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Louis CK at the Beacon Theater

Would you ever think that a comedian could hold the key to unlocking the secret to making a lot of money online? Believe it, because that’s exactly what Louis CK did in early December.

But he didn’t just make a little money. He made a lot in a short period of time… $1 million dollars in eight days.

You’ve probably seen the story:

Comedian Louis CK has proved a point: People are willing to pay a reasonable amount of money for DRM-free content from a performer they love, even though it would be trivial for them to pirate the same content for free.

Twelve days ago, Louis CK decided to skip the distribution, DRM, ads and everything else that goes into marketing and sale of a video, and simply offer the video of his latest performance on his website for $5.

It took four days for Louis to earn $200,000, and another eight days to earn a whopping $1 million.

So how did he do it? And what can you learn from his approach?

The questions

One thing that I find interesting is the questions that Louie hoped his test would answer. It’s not so much the content of the questions, but that he asks them at all.

Let me explain.

Any good test is run to prove or disprove something. It’s called a theory and those theories are basically the questions you want the test to answer.

For example, here are the questions Louie was asking:

  • Would people buy at a drastically low price? – If you price something too low, people may not think it has value, so they ignore it. Five dollars is way less than the normal price for such a video ($20), so people wonder if it’s just copied material or just bad production.
  • Will everyone steal it? – Putting a video on your website leads to hackers stealing it and then torrenting it. Will this approach avoid that?
  • Will anyone even pay for it? – Because this was an experiment where the middle man was removed, Louis wondered if anyone would even think it worth paying for. Customers might be thinking Louis is no longer wanted by the big people, thus reducing the value of what he offers.
  • Will it be easy to buy and download? – Louis wanted to make the process as easy as possible…would all the time he spent on it make the difference?
  • How much can one person make off of an experiment like this? – At the base of this test was a desire/need to make money… so the question was how much could be made? And would it be worth repeating again?

I’ll answer those questions in a few minutes, so keep reading…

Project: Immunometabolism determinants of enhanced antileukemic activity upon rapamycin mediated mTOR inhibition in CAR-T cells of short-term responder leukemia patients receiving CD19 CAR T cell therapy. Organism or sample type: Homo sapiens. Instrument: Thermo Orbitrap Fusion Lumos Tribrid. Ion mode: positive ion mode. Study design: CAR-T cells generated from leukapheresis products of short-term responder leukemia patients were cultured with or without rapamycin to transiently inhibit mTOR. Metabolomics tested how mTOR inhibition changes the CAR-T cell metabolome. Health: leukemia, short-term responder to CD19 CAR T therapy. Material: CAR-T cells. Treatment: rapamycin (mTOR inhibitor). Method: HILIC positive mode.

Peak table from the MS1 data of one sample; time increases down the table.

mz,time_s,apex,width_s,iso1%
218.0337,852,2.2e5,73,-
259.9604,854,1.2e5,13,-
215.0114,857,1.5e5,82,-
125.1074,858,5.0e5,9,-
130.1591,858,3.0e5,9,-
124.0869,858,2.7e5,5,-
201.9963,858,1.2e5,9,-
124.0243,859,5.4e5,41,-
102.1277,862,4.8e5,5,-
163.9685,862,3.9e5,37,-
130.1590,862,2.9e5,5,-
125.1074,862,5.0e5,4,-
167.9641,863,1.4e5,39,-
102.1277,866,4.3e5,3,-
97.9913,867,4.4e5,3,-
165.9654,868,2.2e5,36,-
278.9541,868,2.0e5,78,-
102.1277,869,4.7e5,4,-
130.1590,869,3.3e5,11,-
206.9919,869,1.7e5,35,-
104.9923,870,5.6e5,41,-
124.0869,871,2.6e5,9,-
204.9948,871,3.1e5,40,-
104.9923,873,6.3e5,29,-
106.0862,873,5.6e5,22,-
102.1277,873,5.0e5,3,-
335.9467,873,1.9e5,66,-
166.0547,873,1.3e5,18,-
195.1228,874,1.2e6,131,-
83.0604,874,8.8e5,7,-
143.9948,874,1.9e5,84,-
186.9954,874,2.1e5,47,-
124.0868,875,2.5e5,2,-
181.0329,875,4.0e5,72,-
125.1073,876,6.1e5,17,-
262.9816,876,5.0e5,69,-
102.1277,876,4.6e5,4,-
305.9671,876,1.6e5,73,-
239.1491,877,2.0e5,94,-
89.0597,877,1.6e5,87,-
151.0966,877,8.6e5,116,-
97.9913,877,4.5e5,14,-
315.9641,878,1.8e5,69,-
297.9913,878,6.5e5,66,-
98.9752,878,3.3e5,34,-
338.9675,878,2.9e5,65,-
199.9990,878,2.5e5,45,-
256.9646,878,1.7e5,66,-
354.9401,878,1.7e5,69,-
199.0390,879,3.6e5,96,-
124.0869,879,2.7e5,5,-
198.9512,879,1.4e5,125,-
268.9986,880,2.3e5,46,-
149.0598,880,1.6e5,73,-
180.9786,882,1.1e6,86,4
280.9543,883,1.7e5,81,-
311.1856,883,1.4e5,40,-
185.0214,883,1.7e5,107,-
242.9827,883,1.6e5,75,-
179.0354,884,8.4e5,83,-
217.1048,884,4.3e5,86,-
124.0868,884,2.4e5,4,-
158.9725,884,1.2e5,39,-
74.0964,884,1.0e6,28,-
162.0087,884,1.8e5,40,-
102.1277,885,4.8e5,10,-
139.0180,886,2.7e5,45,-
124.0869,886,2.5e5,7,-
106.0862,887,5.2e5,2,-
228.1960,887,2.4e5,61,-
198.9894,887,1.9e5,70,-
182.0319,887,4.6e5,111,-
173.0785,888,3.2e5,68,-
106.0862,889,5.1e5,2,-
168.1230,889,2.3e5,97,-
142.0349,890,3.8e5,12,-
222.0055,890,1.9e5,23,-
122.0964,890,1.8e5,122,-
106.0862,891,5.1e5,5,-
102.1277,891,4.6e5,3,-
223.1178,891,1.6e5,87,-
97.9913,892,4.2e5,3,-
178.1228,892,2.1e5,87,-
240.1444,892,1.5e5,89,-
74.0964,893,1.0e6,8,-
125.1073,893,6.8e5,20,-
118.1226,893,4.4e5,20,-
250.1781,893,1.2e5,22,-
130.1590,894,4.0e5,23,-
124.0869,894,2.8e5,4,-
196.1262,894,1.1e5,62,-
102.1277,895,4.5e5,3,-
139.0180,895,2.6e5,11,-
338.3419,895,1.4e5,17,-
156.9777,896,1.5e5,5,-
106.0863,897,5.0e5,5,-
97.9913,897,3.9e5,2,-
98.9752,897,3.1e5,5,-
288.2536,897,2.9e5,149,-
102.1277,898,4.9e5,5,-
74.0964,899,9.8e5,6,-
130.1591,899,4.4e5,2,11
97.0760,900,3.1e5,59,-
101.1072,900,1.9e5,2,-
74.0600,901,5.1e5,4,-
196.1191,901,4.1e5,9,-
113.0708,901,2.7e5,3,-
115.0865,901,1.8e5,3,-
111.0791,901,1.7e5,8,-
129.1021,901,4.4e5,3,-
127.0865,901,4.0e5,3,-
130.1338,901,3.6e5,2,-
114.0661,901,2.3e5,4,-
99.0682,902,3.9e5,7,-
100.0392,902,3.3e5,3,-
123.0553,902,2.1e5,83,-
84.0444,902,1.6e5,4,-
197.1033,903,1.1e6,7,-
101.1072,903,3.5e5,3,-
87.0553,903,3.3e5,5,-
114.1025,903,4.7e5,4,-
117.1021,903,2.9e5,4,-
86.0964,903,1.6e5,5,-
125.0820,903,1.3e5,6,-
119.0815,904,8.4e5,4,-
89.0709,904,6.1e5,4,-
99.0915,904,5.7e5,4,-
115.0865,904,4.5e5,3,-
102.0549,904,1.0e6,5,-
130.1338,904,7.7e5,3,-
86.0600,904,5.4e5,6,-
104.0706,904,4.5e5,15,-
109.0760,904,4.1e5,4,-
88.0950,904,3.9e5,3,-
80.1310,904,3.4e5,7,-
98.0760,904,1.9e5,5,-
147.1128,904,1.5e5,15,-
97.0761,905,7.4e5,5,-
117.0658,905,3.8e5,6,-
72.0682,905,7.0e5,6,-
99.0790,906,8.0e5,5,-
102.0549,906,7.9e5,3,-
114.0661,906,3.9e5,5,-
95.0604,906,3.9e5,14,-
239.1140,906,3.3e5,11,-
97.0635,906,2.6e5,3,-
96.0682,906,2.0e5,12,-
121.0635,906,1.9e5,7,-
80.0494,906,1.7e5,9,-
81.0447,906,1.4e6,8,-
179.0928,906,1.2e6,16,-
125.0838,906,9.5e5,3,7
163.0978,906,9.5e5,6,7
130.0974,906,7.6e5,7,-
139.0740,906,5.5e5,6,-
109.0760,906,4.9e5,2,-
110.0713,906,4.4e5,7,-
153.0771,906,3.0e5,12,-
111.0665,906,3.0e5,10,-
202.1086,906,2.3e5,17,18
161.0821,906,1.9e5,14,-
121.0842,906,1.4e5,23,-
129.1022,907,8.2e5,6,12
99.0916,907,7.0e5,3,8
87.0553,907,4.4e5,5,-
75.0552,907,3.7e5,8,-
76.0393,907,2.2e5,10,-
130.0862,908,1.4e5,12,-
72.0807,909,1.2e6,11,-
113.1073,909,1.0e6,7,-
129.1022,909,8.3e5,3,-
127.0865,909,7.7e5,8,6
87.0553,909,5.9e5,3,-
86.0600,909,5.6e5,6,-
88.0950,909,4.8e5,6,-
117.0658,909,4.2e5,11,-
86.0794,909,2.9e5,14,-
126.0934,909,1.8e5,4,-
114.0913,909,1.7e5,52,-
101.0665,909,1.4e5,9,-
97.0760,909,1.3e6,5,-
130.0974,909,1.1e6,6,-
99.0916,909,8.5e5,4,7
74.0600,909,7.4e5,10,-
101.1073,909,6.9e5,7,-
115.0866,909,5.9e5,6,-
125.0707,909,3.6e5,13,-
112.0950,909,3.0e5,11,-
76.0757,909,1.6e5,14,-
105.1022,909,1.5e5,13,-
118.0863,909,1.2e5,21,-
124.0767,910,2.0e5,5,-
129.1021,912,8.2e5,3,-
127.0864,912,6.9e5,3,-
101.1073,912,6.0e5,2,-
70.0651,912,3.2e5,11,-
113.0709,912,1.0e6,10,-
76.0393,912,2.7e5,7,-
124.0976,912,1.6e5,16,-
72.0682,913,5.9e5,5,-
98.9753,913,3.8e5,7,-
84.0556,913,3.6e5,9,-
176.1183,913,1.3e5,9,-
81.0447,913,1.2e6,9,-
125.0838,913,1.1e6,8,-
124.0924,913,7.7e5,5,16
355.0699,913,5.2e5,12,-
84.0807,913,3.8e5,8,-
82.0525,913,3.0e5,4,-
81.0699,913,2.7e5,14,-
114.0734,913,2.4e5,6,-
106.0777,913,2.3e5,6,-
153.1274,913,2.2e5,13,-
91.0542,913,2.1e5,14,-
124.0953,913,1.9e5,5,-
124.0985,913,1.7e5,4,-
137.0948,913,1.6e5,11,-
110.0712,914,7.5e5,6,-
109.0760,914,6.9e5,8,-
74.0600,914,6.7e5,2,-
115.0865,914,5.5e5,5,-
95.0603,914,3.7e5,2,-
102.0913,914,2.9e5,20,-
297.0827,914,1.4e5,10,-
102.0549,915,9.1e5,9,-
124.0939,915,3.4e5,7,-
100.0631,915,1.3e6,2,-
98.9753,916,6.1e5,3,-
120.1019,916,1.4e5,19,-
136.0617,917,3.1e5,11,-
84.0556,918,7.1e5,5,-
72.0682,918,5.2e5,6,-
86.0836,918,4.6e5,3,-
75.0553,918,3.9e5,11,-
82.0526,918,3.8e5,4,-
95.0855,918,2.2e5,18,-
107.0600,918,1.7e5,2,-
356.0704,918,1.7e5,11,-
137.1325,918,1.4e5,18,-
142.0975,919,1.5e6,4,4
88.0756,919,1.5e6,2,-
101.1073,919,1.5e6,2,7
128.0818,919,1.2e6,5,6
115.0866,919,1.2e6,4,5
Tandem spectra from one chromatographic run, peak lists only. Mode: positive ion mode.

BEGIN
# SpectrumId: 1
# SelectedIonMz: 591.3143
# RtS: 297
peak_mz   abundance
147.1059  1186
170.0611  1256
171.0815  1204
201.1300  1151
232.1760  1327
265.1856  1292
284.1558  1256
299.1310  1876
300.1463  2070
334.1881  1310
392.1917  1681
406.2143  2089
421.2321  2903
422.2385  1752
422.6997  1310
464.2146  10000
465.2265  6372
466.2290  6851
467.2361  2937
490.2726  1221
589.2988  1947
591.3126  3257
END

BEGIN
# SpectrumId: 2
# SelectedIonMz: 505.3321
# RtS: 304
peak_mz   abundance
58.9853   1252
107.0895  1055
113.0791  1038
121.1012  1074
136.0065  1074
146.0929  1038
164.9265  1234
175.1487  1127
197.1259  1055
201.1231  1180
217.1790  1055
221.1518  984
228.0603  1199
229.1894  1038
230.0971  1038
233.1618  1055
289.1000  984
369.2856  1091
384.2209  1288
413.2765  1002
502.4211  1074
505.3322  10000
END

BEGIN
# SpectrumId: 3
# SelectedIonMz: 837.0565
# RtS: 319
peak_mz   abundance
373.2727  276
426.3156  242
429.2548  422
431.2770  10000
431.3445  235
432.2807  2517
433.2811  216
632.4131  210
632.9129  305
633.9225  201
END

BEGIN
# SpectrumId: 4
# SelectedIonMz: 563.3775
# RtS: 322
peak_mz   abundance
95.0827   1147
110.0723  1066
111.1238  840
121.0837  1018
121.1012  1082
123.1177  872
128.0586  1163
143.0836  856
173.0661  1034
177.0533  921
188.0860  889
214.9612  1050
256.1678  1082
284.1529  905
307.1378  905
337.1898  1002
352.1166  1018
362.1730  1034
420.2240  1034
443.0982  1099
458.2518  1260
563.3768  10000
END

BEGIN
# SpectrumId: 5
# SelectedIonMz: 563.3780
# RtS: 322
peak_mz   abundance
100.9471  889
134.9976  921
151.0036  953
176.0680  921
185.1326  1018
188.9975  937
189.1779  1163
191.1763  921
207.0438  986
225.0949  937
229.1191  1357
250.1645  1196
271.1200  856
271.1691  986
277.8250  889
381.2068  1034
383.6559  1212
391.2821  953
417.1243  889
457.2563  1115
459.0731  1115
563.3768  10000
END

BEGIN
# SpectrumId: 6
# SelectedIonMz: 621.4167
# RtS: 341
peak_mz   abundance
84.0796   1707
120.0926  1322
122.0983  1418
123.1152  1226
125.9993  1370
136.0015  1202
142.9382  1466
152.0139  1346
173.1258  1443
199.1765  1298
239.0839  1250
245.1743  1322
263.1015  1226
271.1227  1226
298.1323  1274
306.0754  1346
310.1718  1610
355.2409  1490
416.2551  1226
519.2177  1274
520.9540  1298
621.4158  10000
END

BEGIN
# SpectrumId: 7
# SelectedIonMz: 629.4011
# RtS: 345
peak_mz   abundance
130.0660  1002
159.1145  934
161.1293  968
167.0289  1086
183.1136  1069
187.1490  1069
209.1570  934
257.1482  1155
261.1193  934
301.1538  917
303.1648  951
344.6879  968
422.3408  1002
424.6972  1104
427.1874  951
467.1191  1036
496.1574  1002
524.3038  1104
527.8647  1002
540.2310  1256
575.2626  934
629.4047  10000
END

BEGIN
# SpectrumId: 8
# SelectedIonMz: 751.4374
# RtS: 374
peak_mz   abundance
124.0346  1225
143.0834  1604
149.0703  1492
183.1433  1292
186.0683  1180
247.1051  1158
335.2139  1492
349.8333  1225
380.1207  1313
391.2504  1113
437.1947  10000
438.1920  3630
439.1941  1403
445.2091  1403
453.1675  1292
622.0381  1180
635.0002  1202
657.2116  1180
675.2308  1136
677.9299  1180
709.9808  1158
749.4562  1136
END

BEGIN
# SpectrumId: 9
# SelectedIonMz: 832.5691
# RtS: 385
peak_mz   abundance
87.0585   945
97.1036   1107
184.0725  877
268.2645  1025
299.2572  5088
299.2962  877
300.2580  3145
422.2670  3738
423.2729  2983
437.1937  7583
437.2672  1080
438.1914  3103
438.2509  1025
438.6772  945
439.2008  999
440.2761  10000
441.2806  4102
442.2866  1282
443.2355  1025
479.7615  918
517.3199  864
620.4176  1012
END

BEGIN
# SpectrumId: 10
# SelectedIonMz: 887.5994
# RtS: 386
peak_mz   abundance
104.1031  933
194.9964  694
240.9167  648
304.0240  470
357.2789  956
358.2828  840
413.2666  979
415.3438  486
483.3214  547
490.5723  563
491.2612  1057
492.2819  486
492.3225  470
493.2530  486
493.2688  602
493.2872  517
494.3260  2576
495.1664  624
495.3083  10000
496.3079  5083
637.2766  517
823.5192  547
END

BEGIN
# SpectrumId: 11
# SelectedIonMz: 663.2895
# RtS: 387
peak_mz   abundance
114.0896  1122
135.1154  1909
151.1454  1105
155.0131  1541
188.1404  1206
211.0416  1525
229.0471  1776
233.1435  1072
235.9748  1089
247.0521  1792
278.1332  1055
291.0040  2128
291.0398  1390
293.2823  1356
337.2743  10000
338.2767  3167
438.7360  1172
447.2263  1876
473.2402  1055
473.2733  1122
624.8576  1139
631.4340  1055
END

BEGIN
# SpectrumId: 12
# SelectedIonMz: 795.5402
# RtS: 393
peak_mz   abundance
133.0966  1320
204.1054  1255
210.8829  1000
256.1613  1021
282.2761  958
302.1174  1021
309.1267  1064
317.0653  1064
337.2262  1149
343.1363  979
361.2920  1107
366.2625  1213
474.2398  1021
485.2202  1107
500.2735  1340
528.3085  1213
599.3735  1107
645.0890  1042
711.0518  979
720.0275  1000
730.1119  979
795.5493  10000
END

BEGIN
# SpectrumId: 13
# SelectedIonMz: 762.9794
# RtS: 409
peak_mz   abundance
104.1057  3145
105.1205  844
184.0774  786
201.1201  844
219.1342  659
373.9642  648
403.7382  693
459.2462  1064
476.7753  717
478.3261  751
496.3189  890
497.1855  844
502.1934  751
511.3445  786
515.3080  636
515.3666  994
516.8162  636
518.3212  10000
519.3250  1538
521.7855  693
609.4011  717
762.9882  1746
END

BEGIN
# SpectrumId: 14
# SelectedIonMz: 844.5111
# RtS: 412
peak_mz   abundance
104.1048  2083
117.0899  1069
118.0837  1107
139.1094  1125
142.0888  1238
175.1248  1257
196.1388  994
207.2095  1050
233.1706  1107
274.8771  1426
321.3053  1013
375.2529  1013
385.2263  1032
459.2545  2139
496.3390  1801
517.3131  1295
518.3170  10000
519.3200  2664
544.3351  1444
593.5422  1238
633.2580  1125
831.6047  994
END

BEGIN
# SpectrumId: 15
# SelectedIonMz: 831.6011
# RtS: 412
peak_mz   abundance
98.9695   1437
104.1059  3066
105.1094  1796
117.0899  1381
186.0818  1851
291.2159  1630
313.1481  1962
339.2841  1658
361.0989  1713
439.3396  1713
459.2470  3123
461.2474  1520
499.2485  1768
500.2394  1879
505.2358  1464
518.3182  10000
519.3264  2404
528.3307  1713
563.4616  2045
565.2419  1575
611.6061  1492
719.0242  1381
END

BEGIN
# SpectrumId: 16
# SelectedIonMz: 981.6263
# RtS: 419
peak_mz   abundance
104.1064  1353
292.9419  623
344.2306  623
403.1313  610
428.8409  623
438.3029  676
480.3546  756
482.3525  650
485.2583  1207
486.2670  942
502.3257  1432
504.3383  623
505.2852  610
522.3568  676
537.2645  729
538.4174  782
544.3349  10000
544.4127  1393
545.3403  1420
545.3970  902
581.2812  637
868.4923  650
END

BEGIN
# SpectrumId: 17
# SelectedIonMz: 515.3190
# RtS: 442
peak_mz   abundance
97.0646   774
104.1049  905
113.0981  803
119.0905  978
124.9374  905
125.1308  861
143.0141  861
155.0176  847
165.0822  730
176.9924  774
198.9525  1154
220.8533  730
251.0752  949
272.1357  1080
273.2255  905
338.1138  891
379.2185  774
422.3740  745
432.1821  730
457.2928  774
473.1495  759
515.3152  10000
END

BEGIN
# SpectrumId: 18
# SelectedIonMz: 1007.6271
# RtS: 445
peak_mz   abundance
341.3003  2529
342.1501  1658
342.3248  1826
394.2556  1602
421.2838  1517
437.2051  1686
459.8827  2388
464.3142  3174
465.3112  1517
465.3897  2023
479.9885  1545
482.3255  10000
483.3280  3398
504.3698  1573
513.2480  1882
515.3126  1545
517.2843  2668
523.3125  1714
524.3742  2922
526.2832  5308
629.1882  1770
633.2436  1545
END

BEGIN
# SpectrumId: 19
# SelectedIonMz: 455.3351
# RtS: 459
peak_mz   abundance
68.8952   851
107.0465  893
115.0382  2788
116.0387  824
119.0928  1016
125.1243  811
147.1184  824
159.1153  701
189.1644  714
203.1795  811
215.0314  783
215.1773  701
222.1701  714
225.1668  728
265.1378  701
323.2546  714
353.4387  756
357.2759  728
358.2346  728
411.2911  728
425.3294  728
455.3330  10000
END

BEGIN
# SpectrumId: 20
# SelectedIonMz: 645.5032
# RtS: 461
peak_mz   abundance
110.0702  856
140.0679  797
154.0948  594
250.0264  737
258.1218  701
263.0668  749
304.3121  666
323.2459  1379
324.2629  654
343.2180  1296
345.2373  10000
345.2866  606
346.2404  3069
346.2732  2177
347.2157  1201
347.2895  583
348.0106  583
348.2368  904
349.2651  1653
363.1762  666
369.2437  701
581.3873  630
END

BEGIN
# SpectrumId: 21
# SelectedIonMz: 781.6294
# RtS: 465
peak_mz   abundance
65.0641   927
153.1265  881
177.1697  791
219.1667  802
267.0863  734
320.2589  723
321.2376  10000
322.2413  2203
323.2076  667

The Pre-Launch

The product that Louie eventually sold on his website was a video of never-before seen footage he recorded with six cameras during a live show at the Beacon Theater, an upscale venue in Manhattan.

The total cost to record the footage was $170,000. This doesn’t include Louie’s time, which he invested in by directing the show, then editing the footage for countless hours up to the launch.

Louie also invested $32,000 into the development of his website.

One thing that is immediately noticeable is that the “buy” button is at the top and obvious.

What else is there for you to do but “buy the thing?”

Testing is so important when it comes to making a website. I don’t know if Louie tested different wording like “Buy the video” or “Buy it now.” Once they felt the site was ready and the video was ready they launched.

But for you site it’s worth testing, as Optimizely did in a test they ran on their site and during Obama’s campaign which both proved the power of one word on conversions.


Louis and his team released the video on noon December 12th. They were selling it for $5, allowing people to pay for it through PayPal and download it immediately.

There were no restrictions, meaning people could do with it what they wanted. They could watch it anywhere in the world, copy it and share it without fear of getting in legal trouble…

Twelve hours later Louie reported that over 50,000 people had purchased the video.  If you do the math, you know that he made over $250,000, which is enough to cover his expenses.

Not bad for 12 hours of sales. But things got a whole lot better.

Four days later Louis had made over $500,000, pocketing $250,000 in profit. Then that number doubled in the next eight days, bringing Louie to the magic number: $1 million dollars.

Granted, Louie admits that this would’ve been a whole lot less if he had done it through a large company. But there would’ve been a whole host of restrictions placed on the material…and the direct connection with the audience would’ve been missing.